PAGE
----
A Syrian artist draws sketches of colorless, broken and undefined features in an attempt to cope with the horror and trauma of his time in prison, where he was subject to constant torture and abuse by Syrian government forces.
Najah al-Bukai draws images from the time when he was arrested, detained and tortured by the Syrian regime in one of the notorious prisons in the Syrian capital, Damascus.
“Drawing my experience relieves me from my nightmares, and this continues to develop as a healing method,” al-Bukai told VOA.
He said his goal is not to document the events but rather to use drawing as a mechanism to heal from the physiological wounds and trauma he sustained during his time in the prison.
Drawing on a paper, al-Bukai relies on his memory to recall images from inside the prison. He then re-creates them in an effort to come to terms with the experience.
“People might not look at a graphic photograph taken of a horrific situation, but when it is an artwork people react differently. They do look at it and feel compassionate about the subject of the artwork,” al-Bukai added.
Al-Bukai, who lives in Paris, was a college professor from Homs in central Syria. He studied art in France and returned to Syria in 2006 to teach art and mass media at Damascus University. He owned his own art studio in the Syrian capital.
When the uprising started in 2011, al-Bukai took part in peaceful protests in a number of Syrian towns to demand political reforms and more rights for Syrians.
In 2012, when the Syrian government intensified its crackdown on opposition protesters and groups, many Syrians were displaced and al-Bukai started volunteer work to deliver aid packages to the besieged areas in the Damascus countryside.
That is when he was arrested for the first time.
“I was taken to security branch 227 and accused of weakening the national sentiment. I was imprisoned for one month in which I lost 13 kilos [about 28 pounds] because the prisoners are barely fed,” al-Bukai said.
“After my release I went into hiding at an acquaintance’s house in Damascus,” he said.
Branch 227, also known as Al Mantiqa security department, is in Damascus. It is part of a number of intelligence branches in the area where Syrian regime opponents are interrogated using torture and other brutal techniques.
In 2014, after keeping a low profile and mostly living in hiding, al-Bukai was frustrated and decided to go to Lebanon. Before making it to Lebanon, he was arrested for a second time on the Syrian-Lebanese border and was taken to the same security branch where he was kept two years earlier.
He said he was kept there for 70 days before they transferred him to Damascus’ central prison in Adra town, northeast of Damascus.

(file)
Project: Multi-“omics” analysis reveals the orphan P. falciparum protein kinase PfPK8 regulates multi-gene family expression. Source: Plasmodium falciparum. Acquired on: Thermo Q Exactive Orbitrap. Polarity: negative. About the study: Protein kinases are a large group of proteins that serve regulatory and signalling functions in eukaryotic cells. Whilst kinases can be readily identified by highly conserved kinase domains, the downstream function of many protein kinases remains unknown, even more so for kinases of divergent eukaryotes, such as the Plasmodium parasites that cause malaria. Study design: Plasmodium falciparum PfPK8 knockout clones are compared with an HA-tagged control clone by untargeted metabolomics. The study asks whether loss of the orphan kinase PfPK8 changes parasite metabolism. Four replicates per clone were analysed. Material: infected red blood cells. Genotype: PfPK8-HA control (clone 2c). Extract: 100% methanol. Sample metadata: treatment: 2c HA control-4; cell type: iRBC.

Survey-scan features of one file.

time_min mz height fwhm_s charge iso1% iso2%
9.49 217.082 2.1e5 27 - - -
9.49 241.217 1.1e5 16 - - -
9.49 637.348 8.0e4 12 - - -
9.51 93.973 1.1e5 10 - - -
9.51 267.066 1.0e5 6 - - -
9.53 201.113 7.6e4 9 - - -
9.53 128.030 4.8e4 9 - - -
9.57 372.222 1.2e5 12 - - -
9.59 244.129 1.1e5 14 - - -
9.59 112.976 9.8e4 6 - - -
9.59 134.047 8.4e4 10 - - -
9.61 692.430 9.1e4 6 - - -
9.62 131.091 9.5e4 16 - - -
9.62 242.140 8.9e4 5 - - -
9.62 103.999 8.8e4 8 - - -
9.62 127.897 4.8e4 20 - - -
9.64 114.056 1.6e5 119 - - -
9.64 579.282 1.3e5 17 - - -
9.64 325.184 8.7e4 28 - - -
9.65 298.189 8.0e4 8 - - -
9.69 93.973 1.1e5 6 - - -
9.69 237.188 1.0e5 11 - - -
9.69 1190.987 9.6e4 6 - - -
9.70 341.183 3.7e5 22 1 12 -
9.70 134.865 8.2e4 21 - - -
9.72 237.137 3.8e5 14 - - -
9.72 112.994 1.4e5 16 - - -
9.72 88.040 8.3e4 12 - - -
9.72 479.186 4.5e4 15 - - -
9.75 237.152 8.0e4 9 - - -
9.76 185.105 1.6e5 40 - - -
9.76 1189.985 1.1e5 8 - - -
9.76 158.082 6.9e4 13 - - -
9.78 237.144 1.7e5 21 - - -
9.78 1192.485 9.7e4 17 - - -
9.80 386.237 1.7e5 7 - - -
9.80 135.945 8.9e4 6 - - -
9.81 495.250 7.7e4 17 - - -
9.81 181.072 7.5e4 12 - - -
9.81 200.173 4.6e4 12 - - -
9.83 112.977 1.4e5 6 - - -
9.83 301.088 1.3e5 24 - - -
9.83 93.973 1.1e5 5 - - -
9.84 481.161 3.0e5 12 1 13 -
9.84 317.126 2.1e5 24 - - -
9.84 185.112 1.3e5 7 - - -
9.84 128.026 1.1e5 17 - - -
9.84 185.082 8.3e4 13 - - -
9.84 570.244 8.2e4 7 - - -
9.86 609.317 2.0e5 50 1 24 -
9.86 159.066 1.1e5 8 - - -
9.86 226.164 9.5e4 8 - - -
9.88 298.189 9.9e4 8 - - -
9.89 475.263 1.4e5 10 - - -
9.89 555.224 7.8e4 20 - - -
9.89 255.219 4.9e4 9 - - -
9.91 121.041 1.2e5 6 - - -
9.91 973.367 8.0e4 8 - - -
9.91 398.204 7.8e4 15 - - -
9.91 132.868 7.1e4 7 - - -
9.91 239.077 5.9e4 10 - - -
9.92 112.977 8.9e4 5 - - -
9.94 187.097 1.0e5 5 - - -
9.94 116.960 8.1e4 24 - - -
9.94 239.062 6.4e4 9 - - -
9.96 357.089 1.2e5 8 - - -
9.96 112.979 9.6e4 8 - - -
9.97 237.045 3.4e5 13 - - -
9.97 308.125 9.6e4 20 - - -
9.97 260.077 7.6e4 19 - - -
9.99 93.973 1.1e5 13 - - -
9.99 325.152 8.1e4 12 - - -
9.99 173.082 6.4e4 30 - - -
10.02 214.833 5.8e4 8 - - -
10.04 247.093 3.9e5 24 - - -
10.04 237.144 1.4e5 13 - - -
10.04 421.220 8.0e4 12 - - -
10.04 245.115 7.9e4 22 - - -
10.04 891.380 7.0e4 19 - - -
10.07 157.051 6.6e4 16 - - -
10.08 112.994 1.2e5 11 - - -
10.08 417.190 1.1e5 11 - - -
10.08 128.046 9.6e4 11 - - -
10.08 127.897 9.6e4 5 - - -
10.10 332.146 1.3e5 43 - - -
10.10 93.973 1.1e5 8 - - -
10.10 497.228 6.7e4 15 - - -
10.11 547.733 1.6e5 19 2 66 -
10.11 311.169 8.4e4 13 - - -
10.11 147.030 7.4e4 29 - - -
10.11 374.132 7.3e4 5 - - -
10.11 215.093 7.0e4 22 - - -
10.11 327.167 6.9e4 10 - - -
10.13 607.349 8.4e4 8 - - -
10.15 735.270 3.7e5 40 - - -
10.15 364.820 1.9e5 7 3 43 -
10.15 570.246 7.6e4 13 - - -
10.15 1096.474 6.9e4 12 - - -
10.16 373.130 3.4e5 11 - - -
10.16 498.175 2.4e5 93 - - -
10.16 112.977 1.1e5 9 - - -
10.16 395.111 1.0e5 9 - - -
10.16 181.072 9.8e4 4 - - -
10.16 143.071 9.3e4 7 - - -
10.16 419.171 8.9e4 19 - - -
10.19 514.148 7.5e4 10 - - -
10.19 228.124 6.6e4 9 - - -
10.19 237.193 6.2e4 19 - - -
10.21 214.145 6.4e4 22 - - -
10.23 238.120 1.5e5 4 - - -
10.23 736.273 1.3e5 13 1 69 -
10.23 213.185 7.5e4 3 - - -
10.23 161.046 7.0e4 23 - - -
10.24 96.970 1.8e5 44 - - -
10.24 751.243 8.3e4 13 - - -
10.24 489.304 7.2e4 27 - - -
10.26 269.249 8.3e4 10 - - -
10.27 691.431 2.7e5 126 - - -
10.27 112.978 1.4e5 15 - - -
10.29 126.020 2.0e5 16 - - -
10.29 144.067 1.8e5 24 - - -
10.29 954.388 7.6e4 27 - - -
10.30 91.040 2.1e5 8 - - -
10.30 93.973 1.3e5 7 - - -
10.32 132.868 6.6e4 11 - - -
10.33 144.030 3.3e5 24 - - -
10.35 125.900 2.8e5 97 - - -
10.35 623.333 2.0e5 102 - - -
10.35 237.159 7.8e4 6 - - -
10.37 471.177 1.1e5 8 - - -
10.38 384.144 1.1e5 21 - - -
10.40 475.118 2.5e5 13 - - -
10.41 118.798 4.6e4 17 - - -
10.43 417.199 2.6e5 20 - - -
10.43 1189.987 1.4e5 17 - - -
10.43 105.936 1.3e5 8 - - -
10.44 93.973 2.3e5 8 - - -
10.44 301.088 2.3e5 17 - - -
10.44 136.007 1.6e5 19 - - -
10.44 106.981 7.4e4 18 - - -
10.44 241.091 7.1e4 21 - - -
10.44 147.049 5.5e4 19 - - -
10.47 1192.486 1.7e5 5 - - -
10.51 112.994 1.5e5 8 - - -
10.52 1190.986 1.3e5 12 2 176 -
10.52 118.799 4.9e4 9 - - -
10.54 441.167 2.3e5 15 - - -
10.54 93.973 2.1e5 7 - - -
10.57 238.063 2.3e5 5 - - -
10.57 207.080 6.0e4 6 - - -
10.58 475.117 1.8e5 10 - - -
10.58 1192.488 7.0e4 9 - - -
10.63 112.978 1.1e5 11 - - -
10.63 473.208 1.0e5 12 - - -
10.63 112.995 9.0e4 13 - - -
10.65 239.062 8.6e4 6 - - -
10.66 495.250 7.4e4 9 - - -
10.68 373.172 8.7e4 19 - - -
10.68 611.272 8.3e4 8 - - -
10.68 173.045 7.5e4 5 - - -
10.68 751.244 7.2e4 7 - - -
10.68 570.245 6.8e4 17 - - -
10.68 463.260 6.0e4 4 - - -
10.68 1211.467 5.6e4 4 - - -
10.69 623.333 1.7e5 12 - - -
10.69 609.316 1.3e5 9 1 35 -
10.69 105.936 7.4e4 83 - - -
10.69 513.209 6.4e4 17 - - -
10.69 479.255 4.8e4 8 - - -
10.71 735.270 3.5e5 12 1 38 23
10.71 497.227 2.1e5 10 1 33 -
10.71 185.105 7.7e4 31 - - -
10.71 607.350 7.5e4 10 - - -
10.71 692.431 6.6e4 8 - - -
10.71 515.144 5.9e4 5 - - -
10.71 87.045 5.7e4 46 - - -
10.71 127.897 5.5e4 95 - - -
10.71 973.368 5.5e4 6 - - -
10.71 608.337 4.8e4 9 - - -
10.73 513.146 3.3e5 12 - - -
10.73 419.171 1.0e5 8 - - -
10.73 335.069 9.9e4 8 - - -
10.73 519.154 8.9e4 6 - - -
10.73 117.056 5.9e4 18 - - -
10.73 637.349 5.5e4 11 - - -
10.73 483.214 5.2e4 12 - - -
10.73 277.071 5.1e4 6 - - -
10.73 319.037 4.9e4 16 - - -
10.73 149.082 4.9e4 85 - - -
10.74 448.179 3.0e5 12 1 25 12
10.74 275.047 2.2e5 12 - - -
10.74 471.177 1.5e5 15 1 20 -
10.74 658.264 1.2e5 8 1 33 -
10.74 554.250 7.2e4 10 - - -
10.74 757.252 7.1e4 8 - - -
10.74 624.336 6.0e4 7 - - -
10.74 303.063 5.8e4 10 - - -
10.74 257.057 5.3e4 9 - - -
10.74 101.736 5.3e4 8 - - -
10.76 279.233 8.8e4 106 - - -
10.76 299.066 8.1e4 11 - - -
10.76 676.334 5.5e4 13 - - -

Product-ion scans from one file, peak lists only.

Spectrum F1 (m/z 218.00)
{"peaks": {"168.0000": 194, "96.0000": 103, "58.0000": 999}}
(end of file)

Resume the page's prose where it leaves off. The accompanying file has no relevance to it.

Al-Bukai says he was tortured physically and psychologically. He was electrocuted, brutally beaten, starved and hanged for hours from his hands.
He says he also witnessed the torture of other detainees, with some tortured by what he termed “the German chair” technique, in which prison guards broke the backs of detainees, paralyzing them.
Among all the horrific memories, al-Bukai says one image stands out. It is the memory of detainees carrying the bodies of those who died under torture. The image is reflected in many of his drawings as well.
“Everyday evening around 8 p.m., a truck full of dead bodies arrived to branch 227 from other detention centers. The security officers would order a number of detainees to go out and empty the truck. We used to go out in our underwear with a green wool military blanket to carry the dead,” al-Bukai said.
Al-Bukai added that the bodies were kept in the basement of their branch for the night and in the morning those who died under torture from their branch would be put with them and taken away by a truck.
“A security guard told us that the dead [bodies] were taken to Najha public cemetery [on the southern outskirts of the Syrian capital],” al-Bukai said.
“We heard the screams of those who were tortured, the cracking of their bones, and we heard their moaning as they were slowly dying, and we hoped that they die sooner so they finally could have some peace,” al-Bukai said.
Talking through drawing
Drawing memories became a visceral habit for al-Bukai. He believes he will not be able to stop the drawings because they are part of his life and experience now.
“Once you live through this experience, it will stay with you. I cannot stop the images of what I saw from appearing in my mind, and drawing these images over and over again became an obsession. Drawing helps me in healing and coping with the pain,” al-Bukai said.
Al-Bukai added that the detainees who went through similar horrors tend to talk about their experiences repeatedly, but after a while, those who listen to them get bored of the repeated stories.
“For the tortured detainees, silence is a black box in memory. I talk through my drawings,” al-Bukai said.
140,000 cases of people detained
Tens of thousands of Syrians have been reportedly killed by the regime forces inside different prisons in the country.
The Syrian Observatory for Human Rights, a U.K.-based rights group monitoring developments in Syria since 2011, has documented more than 140,000 cases of people being detained by the Syrian regime.
The group has also documented the deaths of more than 60,000 civilians in detention centers during the seven-year war in Syria, including women and children. They died because of torture, starvation and lack of medicine.
VOA could not independently verify the authenticity of these figures.